Em DeLine - 2017-01-01 I bought 3 good sized Lamp Eyed Tetras about a year ago and intoduced them tk their own tank after cycling. I also had 2 Pea Puffers that I rescued from some shady store (they fared a much better life in my tank) which eventually passed from age. After they passed, my tetras bred on their own and I woke up to 8 new tiny tetras! I only have a 20 gallon long tank.... is this ok? or should I try to sell a few? I can't believe they just bred on their own without me introducing a breading tank!
hezzy - 2015-07-06 i have a 55 gallon tank with a 12 inch albino pleco a 6 inch female convict and 2 two inch red eyed tetras. My tank is about 3 yrs old. Last week i added 2 two inch yellow peacock cichlids. These fish are not really supposed to be compatible. My fish are all rescues as i live out in alaska its hard to buy fish here. Anyway, my tetras took to the peacock cichlids they school together beautifully. They all swim loops around my convict. My tetras are mean little fin nippers, very aggressive. Why do they reccomend them for docile aquariums?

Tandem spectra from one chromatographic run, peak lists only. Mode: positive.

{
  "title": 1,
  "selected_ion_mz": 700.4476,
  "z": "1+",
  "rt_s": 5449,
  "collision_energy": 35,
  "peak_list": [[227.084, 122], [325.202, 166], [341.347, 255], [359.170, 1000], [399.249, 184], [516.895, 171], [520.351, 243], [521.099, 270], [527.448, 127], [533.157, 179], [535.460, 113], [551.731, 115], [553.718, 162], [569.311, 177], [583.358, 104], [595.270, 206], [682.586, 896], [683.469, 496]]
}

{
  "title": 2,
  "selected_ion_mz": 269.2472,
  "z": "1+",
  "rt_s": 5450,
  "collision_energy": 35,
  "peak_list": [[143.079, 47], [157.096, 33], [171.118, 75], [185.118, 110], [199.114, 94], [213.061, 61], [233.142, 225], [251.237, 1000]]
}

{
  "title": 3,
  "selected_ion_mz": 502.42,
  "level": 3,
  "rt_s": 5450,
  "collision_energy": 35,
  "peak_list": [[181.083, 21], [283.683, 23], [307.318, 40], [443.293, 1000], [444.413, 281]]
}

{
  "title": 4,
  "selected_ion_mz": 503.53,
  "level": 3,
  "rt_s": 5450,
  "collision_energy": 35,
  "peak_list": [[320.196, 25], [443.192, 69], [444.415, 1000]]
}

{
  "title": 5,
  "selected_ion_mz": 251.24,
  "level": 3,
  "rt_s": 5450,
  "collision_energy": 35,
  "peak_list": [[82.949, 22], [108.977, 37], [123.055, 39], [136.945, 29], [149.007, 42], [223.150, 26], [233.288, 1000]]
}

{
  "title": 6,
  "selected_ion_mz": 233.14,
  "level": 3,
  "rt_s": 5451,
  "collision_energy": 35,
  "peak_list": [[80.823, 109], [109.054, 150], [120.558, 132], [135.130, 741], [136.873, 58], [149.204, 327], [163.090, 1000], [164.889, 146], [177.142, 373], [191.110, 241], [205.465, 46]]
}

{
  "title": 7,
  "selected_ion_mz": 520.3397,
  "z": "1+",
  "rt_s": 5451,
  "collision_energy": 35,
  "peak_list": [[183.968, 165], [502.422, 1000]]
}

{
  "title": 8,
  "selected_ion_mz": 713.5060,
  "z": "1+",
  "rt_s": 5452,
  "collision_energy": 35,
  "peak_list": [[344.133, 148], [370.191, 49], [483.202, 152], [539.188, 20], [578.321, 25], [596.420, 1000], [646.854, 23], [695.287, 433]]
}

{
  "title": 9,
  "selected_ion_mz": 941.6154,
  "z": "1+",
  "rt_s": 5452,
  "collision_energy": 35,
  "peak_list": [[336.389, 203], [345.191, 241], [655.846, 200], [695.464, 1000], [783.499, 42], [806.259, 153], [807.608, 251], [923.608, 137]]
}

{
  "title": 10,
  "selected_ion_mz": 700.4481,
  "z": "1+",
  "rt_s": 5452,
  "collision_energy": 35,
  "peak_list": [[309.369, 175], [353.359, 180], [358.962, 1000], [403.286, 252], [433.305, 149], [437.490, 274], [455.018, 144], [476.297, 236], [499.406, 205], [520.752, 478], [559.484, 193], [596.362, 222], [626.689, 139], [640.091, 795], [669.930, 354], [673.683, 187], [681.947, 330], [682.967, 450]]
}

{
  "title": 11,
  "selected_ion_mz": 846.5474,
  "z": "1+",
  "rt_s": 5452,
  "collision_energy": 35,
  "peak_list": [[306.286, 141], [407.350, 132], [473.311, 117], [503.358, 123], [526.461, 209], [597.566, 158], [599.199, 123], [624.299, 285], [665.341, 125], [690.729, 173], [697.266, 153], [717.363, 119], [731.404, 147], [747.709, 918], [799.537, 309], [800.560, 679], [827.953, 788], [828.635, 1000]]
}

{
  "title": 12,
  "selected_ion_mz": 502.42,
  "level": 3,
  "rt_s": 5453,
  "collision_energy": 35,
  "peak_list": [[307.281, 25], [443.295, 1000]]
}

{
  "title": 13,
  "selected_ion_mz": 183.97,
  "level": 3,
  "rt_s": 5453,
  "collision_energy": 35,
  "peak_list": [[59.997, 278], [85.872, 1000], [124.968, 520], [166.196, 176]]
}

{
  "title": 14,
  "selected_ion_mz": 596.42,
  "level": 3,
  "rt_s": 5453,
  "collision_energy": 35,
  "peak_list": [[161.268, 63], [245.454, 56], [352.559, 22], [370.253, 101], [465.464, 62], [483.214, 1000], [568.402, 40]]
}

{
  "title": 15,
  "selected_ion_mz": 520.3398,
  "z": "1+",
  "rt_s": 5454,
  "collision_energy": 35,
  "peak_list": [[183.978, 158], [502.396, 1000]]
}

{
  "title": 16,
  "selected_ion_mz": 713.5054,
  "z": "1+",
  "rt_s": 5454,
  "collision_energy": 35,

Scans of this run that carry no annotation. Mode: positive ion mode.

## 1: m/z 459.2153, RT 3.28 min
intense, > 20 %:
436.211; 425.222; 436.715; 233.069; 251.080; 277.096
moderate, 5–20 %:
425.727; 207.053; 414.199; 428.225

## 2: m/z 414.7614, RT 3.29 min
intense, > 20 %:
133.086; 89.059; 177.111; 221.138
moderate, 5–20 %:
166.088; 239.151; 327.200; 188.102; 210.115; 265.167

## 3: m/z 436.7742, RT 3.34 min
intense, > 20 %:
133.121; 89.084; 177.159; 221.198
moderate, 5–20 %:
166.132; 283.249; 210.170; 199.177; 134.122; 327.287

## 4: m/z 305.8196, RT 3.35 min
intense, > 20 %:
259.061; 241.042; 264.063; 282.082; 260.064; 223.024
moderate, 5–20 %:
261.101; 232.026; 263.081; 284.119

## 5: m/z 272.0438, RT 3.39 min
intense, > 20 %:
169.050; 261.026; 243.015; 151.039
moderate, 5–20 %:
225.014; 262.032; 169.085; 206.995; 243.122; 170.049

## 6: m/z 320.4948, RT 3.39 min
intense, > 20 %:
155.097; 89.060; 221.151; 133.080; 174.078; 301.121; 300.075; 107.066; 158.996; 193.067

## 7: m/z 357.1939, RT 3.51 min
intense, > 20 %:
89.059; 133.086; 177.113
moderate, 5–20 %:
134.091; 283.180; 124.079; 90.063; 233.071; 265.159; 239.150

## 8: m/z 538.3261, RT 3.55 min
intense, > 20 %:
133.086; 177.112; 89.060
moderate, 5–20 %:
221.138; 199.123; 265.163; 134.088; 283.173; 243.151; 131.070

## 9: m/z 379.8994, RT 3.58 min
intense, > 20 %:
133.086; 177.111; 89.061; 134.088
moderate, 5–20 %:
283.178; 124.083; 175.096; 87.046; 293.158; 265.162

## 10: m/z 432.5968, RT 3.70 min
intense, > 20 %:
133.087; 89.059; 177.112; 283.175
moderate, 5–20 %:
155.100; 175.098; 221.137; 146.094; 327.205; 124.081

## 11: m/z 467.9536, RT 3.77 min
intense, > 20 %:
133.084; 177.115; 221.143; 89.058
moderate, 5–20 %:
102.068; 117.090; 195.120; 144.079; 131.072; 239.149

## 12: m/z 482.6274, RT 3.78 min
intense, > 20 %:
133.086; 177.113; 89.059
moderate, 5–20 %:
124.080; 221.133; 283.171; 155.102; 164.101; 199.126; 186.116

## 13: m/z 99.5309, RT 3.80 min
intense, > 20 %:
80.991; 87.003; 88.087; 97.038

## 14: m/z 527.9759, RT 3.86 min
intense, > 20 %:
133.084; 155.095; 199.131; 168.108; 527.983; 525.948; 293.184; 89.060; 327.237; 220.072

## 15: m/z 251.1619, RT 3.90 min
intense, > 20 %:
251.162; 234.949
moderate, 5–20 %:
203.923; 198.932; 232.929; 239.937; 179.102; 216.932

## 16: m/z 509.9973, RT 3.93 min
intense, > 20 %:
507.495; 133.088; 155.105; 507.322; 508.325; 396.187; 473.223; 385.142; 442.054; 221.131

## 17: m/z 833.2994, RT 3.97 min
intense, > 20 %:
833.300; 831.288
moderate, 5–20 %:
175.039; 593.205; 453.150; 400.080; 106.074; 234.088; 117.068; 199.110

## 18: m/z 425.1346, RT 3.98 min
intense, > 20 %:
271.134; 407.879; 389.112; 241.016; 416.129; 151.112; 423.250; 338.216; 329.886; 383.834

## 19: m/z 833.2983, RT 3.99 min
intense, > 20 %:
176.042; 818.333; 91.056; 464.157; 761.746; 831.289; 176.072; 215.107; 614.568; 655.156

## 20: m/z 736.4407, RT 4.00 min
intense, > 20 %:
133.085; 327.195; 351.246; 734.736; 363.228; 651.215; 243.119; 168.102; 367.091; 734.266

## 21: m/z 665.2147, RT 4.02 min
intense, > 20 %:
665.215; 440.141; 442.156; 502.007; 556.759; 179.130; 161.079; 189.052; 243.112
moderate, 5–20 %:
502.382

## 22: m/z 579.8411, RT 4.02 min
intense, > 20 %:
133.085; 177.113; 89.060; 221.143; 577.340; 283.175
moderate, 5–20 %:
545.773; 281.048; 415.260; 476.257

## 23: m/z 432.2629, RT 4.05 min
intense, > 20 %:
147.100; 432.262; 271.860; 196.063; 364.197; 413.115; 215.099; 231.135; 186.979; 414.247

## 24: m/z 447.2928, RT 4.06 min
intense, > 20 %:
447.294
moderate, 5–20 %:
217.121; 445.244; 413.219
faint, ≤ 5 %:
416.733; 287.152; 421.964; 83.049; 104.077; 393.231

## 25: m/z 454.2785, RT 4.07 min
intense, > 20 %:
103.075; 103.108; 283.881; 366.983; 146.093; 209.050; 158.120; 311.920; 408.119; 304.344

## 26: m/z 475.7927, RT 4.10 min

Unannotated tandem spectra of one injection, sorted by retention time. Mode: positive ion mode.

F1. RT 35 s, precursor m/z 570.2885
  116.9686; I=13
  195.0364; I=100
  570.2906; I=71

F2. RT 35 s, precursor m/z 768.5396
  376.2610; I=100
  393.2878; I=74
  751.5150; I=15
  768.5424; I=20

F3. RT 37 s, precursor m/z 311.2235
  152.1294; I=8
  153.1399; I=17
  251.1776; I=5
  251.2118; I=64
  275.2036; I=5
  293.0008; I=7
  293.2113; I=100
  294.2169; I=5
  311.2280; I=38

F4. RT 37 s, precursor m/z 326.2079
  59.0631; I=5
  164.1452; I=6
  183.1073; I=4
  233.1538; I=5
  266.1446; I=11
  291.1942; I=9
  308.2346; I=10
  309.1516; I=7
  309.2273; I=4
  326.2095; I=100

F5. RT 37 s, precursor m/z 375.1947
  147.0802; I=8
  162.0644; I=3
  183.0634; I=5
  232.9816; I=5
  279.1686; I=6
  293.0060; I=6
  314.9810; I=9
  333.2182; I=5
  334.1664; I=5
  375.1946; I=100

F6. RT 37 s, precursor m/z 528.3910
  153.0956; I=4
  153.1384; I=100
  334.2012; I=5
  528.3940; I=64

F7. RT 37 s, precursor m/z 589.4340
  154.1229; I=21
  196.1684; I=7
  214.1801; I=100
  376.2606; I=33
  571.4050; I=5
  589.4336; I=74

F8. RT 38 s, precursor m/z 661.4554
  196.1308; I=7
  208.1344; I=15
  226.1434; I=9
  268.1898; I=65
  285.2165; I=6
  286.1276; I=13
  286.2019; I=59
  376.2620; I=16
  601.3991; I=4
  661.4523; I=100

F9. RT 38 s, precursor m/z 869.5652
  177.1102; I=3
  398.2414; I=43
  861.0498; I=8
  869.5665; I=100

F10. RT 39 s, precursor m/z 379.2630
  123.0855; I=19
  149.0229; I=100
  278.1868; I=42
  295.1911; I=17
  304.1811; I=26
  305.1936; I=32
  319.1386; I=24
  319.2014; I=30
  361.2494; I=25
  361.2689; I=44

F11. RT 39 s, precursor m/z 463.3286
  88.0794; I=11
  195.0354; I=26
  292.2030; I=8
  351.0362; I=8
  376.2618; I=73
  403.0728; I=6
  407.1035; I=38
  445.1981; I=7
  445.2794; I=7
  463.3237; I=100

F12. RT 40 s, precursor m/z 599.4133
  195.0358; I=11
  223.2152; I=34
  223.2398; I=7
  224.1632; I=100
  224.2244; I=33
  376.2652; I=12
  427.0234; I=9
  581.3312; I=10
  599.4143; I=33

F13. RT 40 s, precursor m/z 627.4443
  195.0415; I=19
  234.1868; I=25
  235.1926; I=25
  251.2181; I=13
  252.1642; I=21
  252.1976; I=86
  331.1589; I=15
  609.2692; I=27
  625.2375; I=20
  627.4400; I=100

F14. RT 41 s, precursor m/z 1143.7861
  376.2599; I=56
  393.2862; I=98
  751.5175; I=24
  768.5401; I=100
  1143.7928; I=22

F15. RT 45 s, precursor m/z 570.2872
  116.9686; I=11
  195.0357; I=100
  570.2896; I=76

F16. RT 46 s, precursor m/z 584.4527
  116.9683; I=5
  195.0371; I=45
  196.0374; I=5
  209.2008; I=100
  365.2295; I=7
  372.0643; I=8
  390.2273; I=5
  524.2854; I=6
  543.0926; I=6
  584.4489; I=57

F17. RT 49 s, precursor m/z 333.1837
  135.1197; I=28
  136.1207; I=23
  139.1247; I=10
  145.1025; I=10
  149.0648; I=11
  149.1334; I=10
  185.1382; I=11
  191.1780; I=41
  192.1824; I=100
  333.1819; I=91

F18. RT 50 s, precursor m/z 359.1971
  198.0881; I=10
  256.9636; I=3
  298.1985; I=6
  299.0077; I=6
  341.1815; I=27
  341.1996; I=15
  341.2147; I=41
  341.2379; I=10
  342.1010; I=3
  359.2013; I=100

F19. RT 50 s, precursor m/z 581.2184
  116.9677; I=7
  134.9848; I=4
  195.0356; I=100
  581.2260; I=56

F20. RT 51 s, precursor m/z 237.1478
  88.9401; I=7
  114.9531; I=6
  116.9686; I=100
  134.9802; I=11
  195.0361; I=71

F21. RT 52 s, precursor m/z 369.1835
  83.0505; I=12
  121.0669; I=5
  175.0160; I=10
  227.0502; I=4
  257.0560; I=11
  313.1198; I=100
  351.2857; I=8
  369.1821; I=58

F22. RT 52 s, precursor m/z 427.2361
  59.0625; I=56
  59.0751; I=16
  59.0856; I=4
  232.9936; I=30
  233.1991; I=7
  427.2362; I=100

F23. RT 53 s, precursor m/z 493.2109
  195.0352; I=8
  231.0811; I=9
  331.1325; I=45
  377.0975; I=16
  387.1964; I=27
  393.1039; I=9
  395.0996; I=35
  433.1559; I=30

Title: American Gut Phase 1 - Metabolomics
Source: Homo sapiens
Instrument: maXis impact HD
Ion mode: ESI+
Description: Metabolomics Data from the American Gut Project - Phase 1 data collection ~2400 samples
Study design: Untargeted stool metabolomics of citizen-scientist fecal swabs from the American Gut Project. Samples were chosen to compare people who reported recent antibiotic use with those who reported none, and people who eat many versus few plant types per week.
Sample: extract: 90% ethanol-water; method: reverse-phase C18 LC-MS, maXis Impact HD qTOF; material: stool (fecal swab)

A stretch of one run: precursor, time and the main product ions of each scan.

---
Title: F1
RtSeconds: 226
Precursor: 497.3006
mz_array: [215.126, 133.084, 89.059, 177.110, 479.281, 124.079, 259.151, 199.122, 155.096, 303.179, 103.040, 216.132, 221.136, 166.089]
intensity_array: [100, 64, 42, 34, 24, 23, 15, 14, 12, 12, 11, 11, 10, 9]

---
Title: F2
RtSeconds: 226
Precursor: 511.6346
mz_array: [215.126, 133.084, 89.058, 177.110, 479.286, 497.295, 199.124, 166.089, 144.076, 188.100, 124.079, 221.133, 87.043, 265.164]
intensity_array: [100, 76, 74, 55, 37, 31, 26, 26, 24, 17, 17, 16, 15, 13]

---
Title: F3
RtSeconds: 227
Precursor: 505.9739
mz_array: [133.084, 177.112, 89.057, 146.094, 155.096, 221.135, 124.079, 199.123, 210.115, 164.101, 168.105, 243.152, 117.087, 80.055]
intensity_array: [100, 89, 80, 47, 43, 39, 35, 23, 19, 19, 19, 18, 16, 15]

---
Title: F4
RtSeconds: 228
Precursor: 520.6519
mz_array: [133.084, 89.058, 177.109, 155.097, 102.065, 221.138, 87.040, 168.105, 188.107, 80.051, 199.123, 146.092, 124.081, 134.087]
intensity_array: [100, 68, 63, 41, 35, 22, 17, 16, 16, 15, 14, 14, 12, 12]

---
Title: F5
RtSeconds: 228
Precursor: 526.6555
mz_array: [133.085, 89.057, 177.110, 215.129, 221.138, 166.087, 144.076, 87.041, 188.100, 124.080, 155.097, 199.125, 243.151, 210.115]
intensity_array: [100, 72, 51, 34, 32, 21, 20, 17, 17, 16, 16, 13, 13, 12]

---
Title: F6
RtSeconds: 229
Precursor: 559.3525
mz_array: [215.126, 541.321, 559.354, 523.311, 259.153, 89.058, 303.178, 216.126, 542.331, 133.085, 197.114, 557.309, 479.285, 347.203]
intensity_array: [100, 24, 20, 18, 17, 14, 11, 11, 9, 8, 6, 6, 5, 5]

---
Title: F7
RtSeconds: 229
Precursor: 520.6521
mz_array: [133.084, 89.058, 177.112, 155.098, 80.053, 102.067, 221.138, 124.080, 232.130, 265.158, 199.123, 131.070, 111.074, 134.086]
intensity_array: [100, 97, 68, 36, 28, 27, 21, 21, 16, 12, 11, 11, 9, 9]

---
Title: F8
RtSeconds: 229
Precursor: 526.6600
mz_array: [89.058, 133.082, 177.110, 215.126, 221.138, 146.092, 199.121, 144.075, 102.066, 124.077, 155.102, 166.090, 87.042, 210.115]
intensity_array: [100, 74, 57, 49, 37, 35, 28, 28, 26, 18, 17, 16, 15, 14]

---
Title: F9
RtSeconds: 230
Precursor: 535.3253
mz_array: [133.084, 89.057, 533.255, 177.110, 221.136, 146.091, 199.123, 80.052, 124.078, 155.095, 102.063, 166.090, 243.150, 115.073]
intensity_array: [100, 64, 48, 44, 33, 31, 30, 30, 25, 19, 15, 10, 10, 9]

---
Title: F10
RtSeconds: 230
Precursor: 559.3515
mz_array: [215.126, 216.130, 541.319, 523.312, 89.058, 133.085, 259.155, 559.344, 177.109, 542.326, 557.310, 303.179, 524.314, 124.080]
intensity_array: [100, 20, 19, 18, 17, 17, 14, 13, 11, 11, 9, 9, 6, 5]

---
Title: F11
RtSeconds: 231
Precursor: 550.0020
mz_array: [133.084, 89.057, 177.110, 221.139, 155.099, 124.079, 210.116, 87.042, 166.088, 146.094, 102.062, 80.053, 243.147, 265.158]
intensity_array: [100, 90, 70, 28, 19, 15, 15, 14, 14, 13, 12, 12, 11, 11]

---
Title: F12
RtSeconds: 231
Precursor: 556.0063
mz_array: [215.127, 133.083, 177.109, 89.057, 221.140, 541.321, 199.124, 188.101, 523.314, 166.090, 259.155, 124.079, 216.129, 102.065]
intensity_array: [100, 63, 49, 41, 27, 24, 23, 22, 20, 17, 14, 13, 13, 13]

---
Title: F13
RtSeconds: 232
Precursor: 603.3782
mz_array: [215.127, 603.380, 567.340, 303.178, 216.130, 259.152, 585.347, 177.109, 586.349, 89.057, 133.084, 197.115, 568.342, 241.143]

j.divall - 2015-04-19 Hello, Friday i got 6 red cardinal's, yesterday i could only count 5, and today 4! I have just witness the red eye tetra's chase and eat 1, is this normal behavior?
Clarice Brough - 2015-04-20 Well tetra's can get nippy, and bigger fish often go after smaller fish. You usually want to have each type of tetra in a good sized school, and have plenty of hiding places with plants and decor.